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Important Truths Begin As Outrageous Or At Least Uncomfortable Attacks Upon The Accepted Wisdom Of The Time - With A Free Essay Review
Truths or facts always seem to be uncomfortable attacks on the accepted wisdom of a time period. These truths can be from any field for that matter. Scientific facts when discovered are ridiculed if they oppose the existing theories. The same applies to historical as well as socially accepted facts that are found, they might make us change our point of view about certain things.
To bolster the above statements let us take the example of Galileo, who was criticized, when he proved that the earth was round, not flat as it was accepted during his time. But these facts when discovered should be thoroughly studied and should be looked upon before generalizing them, only then can they be called truths. Also the people who discover these facts should not be ridiculed or dismissed for, that would only act as a deterrent to our evolving world. For example, it was an accepted notion for women to not acquire education in India, until a few women who were brave enough to change this thinking. This new found truth, though ridiculed, not only changed the life of the women in the past but has also helped greatly to shape a better future. The people who put forth new ideas should not just be supported but they should also be questioned intelligently about their new findings. The common man should have a broader perspective in today’s ever changing world, so that he can cope up with the ever-increasing changes. He should not only be able to accept these facts but should also apply them or should support them in any which way possible to him.
Thus it is often seen that newly acquired knowledge about existing things which opposes the common notion is often ridiculed but this shouldn’t be the ideal case and people should learn to have a broader point of view for accepting new facts, for it would only help to accept a proved change rather than falsely believing what is convenient.
Although the factual claims that you make are probably not important for a test essay of this kind, in which the focus is on analysis, I may as well point out that Galileo did not prove that the earth was round. The discovery that the earth was round predates Galileo by many centuries; the ancient Greeks knew this fact, for example. In any case, the important problem for your first argument (the second paragraph) is that it doesn't in fact comprise a real argument. Instead of telling us why you agree with the original claim, you tell us instead what ought to be the case. To judge by the prompt, that is not the purpose of the essay, and so you would likely get little credit for such assertions. Note that the second paragraph also does not fully support the claim with which you begin your third paragraph: "Thus it is often seen that newly acquired knowledge about existing things ... is often ridiculed." You cannot prove such a claim with one or two examples. Moreover, your task is to prove a different claim: "Important truths begin ... as attacks upon the accepted wisdom of the time." You need to try to develop a general reason for thinking that the original claim might be true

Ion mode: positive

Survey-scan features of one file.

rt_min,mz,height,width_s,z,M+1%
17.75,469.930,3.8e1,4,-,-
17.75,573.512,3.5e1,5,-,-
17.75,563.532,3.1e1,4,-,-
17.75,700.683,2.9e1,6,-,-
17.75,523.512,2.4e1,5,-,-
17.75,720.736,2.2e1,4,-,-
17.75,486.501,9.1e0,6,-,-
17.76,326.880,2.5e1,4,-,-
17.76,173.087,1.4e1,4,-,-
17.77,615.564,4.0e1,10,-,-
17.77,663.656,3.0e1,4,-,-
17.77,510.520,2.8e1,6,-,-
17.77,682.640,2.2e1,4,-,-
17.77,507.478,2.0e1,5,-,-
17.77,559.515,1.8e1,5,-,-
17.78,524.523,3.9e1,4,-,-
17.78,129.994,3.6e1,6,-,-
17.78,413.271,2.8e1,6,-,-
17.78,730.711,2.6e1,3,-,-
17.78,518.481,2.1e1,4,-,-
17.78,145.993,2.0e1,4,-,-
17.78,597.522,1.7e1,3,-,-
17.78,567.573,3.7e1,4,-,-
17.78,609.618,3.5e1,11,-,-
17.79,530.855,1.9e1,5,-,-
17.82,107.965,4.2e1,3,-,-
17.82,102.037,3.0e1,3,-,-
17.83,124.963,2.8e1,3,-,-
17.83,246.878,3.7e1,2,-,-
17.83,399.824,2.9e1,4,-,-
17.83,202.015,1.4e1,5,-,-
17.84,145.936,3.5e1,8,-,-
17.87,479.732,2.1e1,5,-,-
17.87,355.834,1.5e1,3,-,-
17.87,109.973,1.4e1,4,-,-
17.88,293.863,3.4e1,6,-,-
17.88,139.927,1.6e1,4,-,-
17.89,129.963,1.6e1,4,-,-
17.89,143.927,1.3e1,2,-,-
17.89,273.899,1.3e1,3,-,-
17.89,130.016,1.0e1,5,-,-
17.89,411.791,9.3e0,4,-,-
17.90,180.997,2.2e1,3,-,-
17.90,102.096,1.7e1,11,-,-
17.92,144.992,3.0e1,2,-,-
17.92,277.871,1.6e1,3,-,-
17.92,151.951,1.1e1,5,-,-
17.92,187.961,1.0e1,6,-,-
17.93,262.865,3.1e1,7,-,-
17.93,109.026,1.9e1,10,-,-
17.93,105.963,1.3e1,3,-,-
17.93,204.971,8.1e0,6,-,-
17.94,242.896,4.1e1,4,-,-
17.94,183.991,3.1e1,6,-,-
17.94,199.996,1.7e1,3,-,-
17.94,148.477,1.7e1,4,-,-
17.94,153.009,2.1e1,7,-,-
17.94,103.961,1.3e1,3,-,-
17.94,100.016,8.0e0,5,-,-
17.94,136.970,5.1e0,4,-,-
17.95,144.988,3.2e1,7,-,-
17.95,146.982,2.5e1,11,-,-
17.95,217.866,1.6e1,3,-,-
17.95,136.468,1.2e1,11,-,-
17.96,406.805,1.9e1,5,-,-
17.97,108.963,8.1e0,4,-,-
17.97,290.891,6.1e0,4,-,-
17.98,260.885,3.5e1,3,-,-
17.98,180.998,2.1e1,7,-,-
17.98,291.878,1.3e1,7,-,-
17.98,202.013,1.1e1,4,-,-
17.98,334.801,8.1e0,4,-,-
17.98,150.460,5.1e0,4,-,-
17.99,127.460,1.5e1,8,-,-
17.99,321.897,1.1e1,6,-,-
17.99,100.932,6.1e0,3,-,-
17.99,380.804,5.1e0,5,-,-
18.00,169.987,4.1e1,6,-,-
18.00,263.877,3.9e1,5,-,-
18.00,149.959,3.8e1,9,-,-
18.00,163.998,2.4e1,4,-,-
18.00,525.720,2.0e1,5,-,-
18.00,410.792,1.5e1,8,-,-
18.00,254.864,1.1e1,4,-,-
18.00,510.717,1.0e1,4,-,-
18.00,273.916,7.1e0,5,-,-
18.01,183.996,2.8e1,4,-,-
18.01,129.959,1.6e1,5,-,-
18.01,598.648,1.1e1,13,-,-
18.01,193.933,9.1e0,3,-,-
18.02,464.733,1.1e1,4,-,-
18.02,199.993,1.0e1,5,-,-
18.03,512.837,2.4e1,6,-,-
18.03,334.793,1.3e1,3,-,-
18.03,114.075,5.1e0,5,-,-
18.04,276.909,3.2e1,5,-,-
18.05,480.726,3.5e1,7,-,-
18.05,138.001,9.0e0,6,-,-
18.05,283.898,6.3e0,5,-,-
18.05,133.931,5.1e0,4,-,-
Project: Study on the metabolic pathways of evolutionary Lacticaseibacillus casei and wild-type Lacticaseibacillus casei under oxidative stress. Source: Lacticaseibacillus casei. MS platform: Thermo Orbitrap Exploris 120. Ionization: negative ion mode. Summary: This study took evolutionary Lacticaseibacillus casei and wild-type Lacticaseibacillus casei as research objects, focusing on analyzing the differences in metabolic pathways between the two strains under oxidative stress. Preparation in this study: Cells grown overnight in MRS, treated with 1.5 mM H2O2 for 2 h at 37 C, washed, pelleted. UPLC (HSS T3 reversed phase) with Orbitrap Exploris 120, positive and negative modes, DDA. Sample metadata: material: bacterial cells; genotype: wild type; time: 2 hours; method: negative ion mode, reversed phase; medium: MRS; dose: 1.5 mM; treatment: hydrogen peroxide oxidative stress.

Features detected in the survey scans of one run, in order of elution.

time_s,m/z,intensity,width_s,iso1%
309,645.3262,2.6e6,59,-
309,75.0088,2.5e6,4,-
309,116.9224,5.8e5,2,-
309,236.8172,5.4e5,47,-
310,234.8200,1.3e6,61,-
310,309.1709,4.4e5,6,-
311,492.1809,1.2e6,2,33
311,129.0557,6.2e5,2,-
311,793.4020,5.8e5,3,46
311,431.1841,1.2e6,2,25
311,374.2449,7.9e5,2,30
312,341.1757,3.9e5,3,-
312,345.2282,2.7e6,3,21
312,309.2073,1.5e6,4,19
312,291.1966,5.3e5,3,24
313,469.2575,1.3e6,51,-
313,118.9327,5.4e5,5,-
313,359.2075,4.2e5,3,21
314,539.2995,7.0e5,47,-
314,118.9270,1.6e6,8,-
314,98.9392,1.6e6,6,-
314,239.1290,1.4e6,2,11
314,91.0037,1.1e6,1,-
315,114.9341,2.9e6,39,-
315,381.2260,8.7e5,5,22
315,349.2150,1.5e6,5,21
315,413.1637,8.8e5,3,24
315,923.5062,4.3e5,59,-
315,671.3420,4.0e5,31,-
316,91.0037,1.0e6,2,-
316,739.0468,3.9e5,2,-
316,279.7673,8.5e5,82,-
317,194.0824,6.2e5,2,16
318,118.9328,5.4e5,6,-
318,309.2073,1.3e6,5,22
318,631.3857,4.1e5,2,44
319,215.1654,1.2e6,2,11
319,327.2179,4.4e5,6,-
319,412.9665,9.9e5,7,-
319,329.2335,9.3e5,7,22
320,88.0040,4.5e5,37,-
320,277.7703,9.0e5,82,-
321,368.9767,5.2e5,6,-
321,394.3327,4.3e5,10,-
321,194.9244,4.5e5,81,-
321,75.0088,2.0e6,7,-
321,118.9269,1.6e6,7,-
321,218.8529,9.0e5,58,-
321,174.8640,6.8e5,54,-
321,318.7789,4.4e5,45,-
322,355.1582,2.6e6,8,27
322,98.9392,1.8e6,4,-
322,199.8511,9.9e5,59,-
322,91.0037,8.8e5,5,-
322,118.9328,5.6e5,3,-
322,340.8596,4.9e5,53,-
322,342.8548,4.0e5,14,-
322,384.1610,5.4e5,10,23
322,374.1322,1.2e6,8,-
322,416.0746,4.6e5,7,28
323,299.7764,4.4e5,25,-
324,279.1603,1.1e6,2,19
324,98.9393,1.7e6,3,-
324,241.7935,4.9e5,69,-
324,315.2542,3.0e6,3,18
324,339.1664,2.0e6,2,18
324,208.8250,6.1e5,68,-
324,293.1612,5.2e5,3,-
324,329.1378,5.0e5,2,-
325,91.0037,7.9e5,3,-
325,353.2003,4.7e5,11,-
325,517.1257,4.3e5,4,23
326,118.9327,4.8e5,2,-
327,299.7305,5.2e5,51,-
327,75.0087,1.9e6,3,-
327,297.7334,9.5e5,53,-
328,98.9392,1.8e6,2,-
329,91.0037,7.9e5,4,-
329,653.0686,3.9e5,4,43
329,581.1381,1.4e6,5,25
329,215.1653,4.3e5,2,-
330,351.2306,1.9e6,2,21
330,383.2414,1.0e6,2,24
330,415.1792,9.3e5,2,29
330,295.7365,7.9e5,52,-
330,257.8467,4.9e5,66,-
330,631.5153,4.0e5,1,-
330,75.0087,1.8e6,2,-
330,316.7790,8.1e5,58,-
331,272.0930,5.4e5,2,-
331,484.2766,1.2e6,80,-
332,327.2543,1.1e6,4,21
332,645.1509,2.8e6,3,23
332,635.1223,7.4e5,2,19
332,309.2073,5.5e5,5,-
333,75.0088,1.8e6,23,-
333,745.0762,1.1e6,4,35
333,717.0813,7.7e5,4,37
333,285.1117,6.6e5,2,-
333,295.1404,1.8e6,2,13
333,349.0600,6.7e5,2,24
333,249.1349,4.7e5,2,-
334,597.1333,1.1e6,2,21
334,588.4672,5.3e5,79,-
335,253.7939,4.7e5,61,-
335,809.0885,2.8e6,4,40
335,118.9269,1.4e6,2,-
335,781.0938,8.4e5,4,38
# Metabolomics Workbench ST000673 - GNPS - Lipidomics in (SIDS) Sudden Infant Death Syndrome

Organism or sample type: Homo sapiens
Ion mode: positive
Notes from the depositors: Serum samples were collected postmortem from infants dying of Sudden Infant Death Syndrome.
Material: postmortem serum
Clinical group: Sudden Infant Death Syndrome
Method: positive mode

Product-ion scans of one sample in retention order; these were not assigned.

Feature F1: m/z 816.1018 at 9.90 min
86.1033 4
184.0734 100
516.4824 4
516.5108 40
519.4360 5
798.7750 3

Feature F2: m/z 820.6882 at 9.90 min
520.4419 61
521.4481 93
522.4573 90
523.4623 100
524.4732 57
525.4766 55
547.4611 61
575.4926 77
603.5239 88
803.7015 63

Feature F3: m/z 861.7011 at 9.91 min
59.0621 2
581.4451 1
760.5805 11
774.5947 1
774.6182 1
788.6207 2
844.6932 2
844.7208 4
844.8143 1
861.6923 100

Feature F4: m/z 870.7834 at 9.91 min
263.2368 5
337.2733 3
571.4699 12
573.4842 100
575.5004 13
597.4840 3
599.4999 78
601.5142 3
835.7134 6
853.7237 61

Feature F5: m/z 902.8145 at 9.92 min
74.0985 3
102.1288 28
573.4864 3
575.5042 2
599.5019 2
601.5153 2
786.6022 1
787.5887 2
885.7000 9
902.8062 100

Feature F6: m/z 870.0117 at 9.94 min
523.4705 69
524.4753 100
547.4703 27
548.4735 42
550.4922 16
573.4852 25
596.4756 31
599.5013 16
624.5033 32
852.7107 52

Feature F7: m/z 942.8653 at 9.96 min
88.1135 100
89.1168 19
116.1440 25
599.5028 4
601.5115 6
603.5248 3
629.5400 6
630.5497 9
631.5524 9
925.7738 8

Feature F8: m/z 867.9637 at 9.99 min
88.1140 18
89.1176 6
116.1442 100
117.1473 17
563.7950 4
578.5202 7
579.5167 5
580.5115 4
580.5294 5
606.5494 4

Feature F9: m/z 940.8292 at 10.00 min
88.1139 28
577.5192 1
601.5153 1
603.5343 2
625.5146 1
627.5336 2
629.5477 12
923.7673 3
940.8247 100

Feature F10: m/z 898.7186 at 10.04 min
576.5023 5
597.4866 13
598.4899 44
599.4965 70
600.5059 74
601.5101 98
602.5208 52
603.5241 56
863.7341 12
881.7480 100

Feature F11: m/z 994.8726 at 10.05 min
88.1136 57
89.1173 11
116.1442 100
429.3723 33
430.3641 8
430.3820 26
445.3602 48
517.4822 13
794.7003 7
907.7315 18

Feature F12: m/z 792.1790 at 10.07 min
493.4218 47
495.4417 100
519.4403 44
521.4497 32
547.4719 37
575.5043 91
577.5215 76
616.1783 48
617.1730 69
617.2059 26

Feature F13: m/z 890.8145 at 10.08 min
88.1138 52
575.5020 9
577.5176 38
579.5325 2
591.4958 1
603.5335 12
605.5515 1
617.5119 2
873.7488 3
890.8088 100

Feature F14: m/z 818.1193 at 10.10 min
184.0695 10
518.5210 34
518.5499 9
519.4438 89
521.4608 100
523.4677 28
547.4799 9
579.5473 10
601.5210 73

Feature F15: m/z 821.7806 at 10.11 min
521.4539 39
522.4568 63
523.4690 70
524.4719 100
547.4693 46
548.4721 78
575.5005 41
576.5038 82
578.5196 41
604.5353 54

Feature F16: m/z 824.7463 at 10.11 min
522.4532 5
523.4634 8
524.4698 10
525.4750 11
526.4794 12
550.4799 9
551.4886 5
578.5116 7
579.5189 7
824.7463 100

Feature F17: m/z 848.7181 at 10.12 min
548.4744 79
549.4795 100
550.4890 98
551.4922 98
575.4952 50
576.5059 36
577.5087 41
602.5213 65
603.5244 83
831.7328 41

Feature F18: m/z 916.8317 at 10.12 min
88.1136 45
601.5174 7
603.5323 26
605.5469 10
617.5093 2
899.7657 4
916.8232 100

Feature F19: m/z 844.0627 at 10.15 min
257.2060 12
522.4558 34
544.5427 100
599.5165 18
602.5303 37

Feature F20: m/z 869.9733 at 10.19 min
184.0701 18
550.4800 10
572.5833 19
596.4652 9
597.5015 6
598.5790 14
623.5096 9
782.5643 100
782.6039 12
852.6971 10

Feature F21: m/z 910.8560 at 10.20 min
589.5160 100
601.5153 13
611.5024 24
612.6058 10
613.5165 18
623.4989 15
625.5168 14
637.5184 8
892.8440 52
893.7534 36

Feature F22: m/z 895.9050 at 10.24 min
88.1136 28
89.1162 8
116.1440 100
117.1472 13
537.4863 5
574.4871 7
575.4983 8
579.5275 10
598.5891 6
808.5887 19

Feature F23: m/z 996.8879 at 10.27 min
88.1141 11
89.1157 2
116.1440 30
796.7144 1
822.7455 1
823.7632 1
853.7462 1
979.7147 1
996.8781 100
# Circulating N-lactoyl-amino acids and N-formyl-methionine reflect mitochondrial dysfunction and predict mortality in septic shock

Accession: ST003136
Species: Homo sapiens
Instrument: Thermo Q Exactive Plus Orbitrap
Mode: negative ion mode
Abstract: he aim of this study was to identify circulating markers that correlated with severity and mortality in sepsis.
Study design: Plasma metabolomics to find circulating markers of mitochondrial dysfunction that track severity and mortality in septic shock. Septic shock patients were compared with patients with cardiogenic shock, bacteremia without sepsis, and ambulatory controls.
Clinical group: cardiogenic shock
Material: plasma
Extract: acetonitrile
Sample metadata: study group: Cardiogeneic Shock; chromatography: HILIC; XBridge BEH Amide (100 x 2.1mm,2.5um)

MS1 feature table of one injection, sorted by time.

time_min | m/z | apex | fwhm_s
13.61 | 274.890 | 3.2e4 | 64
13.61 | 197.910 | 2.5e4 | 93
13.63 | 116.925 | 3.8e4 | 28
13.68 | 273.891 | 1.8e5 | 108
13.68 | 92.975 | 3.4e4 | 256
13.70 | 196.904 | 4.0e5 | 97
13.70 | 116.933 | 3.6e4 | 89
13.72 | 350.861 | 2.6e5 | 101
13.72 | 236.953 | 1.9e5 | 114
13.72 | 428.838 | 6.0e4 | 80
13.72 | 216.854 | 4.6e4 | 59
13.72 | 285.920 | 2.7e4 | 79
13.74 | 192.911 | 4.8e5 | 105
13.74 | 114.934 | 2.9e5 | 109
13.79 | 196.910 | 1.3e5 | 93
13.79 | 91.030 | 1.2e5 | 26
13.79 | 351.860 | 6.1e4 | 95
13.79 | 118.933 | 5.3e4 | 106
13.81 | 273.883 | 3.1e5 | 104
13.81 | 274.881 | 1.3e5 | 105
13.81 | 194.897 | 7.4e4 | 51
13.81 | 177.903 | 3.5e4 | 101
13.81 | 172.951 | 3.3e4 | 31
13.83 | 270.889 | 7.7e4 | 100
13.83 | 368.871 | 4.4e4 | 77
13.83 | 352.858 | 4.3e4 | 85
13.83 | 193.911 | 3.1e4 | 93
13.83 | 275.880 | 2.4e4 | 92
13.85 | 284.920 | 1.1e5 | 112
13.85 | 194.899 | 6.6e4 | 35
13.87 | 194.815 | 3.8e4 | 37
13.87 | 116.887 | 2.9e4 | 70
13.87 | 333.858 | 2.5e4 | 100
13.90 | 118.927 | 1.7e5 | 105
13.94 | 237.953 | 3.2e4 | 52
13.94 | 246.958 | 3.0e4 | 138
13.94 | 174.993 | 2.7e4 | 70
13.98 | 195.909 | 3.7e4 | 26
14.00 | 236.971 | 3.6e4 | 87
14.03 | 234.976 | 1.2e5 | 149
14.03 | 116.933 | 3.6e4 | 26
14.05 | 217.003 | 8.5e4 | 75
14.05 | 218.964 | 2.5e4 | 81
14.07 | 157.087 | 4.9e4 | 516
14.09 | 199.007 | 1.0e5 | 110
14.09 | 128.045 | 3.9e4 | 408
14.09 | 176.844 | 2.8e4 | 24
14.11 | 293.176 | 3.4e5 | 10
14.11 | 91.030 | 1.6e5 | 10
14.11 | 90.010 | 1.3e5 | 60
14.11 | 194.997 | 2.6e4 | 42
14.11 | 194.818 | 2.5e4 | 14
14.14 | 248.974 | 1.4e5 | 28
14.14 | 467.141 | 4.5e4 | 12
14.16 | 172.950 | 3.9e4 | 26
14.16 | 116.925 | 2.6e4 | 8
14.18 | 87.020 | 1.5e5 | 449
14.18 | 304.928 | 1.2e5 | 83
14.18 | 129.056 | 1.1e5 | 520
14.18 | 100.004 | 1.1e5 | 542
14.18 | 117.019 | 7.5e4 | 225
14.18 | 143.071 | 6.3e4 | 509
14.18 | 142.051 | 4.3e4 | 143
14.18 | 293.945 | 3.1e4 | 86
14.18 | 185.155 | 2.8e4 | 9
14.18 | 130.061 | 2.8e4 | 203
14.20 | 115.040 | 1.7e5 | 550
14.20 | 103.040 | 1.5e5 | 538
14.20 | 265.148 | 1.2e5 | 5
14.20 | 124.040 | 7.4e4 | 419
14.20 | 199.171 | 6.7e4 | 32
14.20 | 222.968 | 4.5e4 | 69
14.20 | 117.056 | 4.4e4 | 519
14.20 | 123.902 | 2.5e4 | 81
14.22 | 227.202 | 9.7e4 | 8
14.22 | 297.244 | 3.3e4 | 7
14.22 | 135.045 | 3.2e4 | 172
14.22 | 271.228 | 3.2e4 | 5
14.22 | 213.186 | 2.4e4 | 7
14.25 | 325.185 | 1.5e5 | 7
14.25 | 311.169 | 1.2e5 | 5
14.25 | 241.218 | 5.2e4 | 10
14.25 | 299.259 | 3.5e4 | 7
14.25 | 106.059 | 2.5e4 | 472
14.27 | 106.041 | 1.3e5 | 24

There are many possible examples of discoveries of truths that attacked traditional wisdom (the Copernican revolution, Darwin's discovery of evolution, Einstein discovery of the principle relativity); but an example, even a good one, will only get you so far. You need a way of demonstrating why one should think the example has general significance; that it represents what often happens, as opposed to what just happened to happen in the specific case of the cited example. One could argue, for instance, that a truth is only really "important" if it changes the way that we interpret the world or our place in the world, and if it changes things like that, then it is necessarily an uncomfortable attack on accepted wisdom, because people tend to guard their beliefs jealously; they tend to be heavily invested in their beliefs. This is especially the case if their beliefs are tied to their religion or to their professions. Such attacks are outrageous when the accepted wisdom is so entrenched as to have the appearance of unshakable truth.
Okay, I'm just rambling here, but note that I do it without the help of examples. If I now invoke examples to help illustrate the points I have just made, then I've got an argument that at least pretends to be more or less generally true, and the examples would just be illustrations of the way in which the argument is true, rather than reasons in themselves for believing the general truth of the argument. That's the kind of things that you ought to aim for: 1) abstract reasons that allow you to construct a general argument; 2) concrete examples that serve an illustrative role, showing that the reasons are plausible.